Hire People Who Buy Into What You’re Doing
Five years ago I worked for a startup in Manhattan called Viggle. Viggle was a mobile app that was a rewards program for watching television.
Viggle’s business model was reliant on a user base that was passionate about TV. The whole app focused on engaging users with different shows and broadcasts.
I watch a lot of TV. I enjoy great shows. And working on a product related to something I like was a big draw. So it surprised me as a learned how many engineers who worked on Viggle didn’t own a TV. Not only didn’t own a TV, but many were almost proud of not owning a TV (in that New York hipster way).
It seemed strange to me how people could work on something when they had no real interest in the product. If you don’t watch television, how can you empathize with the users of a product for people who love television?
Viggle was also the first time I’ve been a hiring manager. I’ve hired a lot of people and built some great development teams since then. Most hiring processes make a big deal about skills fit and culture fit. But I think they miss an important third pillar of the hiring process; mission fit.
The first two of these pillars are simple.
Skills fit — does the person you’re interviewing have the right skills for the job?
Culture fit — does the person you’re interviewing seem like they’ll fit in well with the rest of the team? Will they be a good match for the office culture as a whole? (there’s a whole other article to write about the emphasis on culture fit and hiring diversity)
And mission fit is also simple, even though it’s more often overlooked.
Mission fit — does the person you’re interviewing interested in what you’re making? Do they have a passion for your product or service, or some aspect of it?
It surprises me how often mission fit is overlooked.
Maybe it’s more important to me. Technical or management challenges are interesting. An engaging office environment is cool. But unless I care about the product or service itself, I’ll get bored. I’ve been told I get bored easily! I want to work on something I have some passion for.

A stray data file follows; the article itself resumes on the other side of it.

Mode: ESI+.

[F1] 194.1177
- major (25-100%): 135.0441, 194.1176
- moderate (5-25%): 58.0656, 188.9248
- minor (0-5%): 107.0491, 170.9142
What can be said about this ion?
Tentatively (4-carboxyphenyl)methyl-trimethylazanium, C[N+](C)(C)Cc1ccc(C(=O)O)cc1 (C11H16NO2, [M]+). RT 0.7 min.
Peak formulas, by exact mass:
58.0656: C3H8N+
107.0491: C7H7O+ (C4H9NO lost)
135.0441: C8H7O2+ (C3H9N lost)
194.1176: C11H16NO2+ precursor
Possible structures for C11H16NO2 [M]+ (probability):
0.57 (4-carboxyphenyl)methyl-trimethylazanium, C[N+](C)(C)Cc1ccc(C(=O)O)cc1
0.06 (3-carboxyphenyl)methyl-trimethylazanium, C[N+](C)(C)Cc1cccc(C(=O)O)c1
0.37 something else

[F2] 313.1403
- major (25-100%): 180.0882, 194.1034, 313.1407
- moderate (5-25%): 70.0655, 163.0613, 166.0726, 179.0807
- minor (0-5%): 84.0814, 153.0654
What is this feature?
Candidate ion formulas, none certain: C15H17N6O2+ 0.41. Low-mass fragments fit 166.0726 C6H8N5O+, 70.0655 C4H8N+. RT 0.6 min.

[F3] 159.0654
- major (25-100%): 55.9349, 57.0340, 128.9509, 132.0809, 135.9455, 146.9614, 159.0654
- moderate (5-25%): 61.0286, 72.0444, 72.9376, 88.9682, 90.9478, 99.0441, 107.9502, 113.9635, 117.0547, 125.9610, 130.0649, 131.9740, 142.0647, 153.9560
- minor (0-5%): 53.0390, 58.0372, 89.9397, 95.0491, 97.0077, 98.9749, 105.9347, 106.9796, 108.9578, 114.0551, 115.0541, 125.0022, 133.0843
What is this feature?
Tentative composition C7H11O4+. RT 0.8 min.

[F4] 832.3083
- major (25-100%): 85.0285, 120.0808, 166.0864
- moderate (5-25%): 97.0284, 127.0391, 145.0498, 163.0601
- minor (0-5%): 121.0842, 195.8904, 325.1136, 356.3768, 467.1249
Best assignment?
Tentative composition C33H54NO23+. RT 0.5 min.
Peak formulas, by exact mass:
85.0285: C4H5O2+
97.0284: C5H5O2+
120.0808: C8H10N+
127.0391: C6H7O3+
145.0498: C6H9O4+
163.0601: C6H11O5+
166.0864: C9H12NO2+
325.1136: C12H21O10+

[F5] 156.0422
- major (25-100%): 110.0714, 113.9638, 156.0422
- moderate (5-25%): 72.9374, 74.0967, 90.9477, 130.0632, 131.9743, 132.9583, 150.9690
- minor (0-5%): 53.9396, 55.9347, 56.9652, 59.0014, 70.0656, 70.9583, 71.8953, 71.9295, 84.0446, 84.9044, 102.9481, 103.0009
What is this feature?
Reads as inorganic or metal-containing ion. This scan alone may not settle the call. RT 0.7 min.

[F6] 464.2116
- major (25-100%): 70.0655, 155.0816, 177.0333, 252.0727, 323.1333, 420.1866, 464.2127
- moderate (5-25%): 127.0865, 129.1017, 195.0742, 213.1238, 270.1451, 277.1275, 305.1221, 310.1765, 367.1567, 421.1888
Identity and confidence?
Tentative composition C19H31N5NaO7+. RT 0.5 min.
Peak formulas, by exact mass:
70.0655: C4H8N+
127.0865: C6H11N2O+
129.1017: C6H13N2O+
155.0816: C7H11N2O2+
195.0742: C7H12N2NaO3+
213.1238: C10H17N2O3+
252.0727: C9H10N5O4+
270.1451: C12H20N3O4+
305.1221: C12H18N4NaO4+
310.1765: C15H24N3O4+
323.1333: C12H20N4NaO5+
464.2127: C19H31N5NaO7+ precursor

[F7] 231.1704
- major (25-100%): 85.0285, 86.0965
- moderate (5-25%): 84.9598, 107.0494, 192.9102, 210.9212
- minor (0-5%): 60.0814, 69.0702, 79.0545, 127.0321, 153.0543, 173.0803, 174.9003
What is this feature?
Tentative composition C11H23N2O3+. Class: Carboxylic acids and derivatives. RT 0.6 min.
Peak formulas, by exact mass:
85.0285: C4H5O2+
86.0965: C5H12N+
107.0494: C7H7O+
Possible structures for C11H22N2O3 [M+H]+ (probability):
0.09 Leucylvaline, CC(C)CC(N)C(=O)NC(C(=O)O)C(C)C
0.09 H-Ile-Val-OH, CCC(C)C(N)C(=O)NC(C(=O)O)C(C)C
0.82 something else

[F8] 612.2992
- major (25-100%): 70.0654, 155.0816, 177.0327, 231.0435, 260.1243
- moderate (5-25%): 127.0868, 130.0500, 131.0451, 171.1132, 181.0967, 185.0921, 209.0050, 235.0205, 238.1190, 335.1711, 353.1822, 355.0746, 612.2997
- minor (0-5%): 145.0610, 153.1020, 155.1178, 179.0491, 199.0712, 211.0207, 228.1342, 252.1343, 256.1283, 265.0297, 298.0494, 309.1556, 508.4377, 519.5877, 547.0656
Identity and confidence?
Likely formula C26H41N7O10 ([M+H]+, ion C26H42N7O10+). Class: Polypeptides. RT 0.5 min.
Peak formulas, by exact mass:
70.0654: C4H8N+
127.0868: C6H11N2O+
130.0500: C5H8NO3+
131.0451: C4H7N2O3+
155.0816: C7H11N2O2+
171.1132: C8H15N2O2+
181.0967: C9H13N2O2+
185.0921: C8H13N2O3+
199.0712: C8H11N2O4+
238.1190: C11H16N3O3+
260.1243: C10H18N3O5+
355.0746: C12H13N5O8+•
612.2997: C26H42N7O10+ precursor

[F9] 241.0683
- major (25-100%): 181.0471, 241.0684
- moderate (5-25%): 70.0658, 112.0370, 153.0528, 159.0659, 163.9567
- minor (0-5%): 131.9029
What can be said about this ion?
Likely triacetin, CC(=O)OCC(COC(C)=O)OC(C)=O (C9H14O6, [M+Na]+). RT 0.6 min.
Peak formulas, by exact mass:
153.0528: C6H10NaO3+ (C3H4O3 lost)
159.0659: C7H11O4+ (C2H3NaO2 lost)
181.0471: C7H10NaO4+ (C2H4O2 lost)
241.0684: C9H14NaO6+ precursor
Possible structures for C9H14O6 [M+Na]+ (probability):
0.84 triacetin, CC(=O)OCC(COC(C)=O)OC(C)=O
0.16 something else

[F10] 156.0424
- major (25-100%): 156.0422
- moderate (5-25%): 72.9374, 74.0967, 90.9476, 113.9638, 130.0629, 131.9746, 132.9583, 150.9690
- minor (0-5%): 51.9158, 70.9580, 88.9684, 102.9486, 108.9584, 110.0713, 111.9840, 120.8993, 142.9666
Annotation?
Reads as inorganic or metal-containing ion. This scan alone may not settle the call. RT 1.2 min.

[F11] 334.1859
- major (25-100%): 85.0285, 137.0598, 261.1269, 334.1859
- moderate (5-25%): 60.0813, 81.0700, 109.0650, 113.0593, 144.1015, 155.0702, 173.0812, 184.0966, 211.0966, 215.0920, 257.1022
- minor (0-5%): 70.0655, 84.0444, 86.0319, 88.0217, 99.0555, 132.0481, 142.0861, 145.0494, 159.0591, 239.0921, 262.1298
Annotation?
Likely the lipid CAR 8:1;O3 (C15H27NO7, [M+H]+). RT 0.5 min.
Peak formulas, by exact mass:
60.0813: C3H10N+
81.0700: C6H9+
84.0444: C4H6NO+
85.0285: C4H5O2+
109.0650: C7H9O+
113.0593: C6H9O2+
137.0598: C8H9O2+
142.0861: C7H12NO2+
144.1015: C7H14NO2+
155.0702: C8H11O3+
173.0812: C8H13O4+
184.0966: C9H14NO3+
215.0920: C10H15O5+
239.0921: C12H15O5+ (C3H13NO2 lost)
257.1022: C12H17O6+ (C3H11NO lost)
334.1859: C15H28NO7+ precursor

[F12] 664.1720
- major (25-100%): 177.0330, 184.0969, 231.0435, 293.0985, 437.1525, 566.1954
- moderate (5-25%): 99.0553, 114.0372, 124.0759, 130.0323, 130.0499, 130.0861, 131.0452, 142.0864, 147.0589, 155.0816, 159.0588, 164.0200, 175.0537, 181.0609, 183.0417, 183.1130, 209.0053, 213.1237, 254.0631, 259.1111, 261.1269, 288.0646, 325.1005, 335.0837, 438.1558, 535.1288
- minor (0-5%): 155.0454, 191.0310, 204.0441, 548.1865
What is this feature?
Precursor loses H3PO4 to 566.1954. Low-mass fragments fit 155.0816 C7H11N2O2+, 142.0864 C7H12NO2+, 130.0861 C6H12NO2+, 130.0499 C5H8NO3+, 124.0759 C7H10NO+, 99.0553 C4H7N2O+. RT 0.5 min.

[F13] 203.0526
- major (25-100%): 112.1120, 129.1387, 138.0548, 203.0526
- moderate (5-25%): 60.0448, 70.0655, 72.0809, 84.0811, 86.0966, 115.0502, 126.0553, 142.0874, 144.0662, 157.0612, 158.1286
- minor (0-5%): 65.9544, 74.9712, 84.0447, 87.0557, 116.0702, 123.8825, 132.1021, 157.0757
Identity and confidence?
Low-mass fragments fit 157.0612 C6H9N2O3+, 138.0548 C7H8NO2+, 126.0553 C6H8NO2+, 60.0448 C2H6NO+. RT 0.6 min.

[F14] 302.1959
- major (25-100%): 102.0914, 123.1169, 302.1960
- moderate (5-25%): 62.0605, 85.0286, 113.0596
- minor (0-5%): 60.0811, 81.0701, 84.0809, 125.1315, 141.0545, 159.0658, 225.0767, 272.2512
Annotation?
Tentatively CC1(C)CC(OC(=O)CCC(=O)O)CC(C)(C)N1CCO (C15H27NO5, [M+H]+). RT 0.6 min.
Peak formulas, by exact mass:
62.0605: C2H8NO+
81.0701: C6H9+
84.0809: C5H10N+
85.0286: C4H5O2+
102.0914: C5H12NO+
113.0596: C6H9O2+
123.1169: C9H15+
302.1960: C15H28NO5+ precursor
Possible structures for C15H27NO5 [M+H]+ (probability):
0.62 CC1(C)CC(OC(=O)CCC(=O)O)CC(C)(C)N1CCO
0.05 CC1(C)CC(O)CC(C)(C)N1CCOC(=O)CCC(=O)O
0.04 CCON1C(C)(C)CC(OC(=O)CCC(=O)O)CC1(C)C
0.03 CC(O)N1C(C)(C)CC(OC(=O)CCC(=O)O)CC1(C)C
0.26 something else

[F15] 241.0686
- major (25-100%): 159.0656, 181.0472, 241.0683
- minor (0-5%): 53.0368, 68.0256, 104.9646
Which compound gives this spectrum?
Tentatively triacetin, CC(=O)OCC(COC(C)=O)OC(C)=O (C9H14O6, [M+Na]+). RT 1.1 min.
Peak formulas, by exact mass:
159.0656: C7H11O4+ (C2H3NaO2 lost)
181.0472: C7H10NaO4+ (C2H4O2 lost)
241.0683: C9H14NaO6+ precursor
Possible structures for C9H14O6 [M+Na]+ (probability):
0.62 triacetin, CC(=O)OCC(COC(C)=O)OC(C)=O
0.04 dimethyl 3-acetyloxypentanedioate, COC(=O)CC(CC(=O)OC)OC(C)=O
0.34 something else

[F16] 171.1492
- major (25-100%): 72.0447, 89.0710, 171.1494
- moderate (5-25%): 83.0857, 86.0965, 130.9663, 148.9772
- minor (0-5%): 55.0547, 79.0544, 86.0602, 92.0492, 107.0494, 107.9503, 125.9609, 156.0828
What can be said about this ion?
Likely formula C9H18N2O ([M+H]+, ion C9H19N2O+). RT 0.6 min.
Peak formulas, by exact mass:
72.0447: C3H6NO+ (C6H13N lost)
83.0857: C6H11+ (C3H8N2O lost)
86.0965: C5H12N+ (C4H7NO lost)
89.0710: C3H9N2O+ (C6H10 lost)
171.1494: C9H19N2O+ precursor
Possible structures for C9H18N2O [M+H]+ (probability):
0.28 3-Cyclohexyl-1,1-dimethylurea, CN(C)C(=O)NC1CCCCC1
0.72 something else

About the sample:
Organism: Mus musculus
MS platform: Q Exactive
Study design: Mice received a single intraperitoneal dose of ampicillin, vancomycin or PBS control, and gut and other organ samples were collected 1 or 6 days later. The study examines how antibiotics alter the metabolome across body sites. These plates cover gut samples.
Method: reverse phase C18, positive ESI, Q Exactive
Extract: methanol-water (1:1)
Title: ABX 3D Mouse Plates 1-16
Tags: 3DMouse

When I first moved to Austin I worked for six months for a company called Key Ingredient. It has a website and mobile app built around cooking and recipes. I love cooking, so it seemed like a good mission fit. It was a product related to something I cared about.
But when I joined I discovered I wouldn’t be working on the main product at all. I’d be working on something called “My Family Vault.” A product based on storing and sharing digital “family assets”. Photos, legal documents, etc.
It’s not that it was a bad product idea. Amazon launched their own “Prime Family Vault” service last year. But I wasn’t very interested in it. I don’t take lots of photographs. I don’t have a large family. I wasn’t the target audience. I had no passion for it.
Now, Key Ingredient had a lot of other problems. I didn’t stay for very long. But if I’d had a passion for the product they were building then I might have stayed longer. I might have been more productive. I’d have been more bought into the work I was doing. I was the right technical fit for the job. I was an OK culture fit for the people I worked with. But I didn’t fit the mission.
You don’t have to love everything about what you work on. But I don’t think the satisfaction of solving technical problems is enough in the long term. There needs to be something about the product that you care about.
I don’t have an abiding passion for Enterprise Cloud solutions. But I do care about making developers’ lives easier. So I care about the work that’s done on IBM’s Cloud Platform.
Mission fit is pretty simple. Do you care about the end product in some deeper way than having solved a technical problem. Is it more than an intellectual exercise? Mission fit creates a greater sense of ownership. It instils a greater passion for excellence. For me, that’s a vital factor when hiring new talent.